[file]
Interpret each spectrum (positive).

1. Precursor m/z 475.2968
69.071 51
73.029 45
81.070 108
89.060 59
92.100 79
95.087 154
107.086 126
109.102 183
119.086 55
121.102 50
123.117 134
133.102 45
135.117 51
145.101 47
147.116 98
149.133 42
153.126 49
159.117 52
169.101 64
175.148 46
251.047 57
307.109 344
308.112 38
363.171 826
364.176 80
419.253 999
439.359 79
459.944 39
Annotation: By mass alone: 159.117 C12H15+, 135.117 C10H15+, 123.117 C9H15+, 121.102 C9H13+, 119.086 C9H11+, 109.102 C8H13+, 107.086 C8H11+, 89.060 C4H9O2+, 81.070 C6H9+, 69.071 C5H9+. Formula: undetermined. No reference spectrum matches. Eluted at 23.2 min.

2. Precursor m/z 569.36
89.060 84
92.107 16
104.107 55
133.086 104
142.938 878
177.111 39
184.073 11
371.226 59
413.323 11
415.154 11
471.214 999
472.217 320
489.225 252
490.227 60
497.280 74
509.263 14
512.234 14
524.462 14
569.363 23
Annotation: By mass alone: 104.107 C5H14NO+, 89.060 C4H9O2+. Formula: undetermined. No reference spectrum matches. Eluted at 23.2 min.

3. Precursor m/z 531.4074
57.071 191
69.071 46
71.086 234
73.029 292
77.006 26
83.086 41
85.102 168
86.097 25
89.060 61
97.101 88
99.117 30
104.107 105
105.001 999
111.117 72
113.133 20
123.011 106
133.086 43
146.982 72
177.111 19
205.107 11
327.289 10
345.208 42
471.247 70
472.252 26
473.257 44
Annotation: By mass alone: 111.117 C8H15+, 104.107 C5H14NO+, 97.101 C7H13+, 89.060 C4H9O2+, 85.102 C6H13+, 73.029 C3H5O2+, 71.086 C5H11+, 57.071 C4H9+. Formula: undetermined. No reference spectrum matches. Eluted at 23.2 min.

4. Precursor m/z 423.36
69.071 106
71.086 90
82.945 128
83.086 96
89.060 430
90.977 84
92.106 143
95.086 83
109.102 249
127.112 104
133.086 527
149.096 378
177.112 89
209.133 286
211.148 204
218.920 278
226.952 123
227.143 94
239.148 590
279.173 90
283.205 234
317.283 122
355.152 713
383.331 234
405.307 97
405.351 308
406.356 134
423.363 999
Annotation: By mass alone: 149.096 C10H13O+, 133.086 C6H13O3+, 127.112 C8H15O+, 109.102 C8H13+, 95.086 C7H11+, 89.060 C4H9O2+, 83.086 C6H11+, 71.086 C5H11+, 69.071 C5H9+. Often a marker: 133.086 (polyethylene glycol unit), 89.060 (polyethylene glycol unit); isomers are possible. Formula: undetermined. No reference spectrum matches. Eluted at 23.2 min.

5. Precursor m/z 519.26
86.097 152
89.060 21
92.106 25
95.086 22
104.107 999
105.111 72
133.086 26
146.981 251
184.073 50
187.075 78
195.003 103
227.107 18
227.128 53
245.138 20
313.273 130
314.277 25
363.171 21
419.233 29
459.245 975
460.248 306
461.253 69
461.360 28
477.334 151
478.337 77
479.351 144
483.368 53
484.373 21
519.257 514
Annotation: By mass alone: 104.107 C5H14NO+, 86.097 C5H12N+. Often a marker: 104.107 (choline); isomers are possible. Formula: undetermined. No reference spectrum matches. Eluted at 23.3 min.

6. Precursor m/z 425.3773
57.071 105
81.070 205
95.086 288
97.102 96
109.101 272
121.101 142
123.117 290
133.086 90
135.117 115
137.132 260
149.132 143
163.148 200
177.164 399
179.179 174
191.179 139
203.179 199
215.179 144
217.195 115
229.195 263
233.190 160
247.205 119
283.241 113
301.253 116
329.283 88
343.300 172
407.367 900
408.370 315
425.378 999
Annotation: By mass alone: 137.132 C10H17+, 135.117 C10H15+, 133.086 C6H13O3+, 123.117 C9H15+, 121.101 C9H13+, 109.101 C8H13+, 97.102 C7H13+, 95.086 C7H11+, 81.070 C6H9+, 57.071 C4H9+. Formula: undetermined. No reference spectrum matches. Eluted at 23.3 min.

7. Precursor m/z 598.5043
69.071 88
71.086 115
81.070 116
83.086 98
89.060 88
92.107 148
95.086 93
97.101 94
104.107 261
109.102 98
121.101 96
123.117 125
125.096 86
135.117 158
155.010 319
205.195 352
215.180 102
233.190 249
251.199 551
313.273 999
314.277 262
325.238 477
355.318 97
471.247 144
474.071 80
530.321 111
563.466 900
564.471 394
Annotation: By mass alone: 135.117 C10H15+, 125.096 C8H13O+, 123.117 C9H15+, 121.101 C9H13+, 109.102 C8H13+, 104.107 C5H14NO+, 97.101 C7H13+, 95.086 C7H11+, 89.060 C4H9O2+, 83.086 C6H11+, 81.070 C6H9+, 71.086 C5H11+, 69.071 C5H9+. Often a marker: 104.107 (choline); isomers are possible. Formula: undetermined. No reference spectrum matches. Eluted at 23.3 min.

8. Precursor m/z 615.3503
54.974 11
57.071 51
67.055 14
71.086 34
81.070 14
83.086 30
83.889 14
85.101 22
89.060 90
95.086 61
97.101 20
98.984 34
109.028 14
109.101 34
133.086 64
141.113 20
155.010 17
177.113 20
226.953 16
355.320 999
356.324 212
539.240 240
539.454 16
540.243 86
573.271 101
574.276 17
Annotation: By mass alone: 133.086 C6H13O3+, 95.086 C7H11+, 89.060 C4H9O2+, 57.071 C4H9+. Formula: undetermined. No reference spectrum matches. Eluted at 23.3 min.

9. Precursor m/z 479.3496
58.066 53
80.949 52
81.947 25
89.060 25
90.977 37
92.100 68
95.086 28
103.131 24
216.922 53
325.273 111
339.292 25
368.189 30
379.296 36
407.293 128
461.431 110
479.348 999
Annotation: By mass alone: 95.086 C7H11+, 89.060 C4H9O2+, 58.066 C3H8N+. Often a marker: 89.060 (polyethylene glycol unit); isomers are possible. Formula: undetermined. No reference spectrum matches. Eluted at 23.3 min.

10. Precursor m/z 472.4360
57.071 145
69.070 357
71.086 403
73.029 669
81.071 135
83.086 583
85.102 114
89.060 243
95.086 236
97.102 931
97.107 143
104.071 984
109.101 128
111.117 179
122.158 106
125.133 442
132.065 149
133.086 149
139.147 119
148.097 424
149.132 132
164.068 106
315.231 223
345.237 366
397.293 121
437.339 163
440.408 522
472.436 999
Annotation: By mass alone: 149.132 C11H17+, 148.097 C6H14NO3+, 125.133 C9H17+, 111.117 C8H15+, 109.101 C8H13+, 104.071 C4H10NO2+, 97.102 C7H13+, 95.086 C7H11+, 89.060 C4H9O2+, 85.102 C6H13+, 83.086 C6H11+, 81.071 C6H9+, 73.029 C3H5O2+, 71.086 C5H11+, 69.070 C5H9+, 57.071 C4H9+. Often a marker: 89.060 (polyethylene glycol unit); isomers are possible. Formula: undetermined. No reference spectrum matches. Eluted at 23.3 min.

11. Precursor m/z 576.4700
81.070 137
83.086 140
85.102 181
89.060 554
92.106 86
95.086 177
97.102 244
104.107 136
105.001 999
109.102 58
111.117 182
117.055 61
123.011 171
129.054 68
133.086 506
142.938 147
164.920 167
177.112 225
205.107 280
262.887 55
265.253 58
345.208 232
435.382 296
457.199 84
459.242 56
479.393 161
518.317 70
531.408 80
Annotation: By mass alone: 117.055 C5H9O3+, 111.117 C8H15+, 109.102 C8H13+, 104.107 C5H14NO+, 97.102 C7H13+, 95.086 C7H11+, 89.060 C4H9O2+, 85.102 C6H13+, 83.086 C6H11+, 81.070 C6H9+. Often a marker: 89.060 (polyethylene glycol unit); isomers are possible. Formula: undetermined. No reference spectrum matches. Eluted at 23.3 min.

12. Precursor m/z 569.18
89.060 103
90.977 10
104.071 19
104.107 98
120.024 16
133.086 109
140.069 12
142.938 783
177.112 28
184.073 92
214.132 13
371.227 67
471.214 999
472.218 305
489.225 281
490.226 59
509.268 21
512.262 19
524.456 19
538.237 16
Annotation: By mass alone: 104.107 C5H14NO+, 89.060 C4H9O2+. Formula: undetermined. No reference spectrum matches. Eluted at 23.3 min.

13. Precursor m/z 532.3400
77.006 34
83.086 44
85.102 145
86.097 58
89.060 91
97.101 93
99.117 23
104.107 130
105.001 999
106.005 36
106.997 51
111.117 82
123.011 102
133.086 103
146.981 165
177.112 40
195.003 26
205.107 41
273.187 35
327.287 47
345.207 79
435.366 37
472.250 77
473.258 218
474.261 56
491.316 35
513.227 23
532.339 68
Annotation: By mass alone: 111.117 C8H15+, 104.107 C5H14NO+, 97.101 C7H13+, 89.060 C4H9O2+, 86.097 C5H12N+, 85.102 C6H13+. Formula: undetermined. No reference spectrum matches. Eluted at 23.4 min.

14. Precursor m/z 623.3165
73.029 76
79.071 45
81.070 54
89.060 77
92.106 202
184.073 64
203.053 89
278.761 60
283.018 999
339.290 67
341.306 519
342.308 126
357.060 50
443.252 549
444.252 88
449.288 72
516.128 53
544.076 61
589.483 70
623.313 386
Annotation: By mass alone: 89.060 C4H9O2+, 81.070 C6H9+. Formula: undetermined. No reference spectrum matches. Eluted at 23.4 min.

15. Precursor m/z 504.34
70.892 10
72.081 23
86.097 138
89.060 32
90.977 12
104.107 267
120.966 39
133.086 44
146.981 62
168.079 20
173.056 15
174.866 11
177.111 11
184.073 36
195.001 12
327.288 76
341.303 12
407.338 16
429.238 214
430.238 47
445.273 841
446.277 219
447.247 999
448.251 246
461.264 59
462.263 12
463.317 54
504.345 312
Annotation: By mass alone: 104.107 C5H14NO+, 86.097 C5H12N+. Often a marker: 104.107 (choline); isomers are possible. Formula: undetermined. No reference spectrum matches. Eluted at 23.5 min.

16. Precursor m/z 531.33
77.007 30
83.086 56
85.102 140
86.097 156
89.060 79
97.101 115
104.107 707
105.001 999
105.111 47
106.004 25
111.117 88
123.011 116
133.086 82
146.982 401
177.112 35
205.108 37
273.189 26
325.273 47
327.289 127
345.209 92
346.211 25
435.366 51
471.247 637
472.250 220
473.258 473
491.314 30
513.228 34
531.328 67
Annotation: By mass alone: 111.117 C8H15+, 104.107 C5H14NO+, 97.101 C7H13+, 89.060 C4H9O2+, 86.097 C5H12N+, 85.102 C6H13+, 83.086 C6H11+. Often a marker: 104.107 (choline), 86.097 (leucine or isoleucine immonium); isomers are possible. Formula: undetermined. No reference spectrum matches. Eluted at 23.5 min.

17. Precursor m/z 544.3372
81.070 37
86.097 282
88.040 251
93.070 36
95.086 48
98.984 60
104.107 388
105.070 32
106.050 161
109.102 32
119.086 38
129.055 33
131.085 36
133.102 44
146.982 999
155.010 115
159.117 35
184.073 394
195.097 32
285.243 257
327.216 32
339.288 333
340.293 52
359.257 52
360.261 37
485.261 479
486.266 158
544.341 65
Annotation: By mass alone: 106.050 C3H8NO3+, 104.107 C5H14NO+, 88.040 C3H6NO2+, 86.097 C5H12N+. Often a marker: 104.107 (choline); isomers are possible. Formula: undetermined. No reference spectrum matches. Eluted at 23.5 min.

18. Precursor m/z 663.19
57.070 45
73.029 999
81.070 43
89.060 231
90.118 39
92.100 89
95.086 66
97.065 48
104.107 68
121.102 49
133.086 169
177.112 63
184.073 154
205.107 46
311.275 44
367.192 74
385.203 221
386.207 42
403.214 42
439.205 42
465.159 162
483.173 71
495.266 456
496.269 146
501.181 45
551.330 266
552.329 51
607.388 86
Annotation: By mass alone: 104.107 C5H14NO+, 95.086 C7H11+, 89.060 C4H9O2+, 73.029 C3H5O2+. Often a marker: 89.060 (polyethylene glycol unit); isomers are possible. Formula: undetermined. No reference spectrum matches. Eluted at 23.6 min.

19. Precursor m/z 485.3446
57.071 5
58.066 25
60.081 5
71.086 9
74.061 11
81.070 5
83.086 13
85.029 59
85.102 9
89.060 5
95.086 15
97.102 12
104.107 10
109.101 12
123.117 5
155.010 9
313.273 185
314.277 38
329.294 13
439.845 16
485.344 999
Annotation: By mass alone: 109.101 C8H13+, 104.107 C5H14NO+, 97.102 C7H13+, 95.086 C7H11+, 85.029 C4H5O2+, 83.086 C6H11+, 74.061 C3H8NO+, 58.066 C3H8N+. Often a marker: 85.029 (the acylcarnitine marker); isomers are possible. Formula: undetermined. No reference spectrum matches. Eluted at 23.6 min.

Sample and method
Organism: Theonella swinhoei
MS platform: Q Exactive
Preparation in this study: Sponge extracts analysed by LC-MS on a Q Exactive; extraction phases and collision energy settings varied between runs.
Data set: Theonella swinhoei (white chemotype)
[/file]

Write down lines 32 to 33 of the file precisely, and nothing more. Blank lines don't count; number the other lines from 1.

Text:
2. Precursor m/z 569.36
89.060 84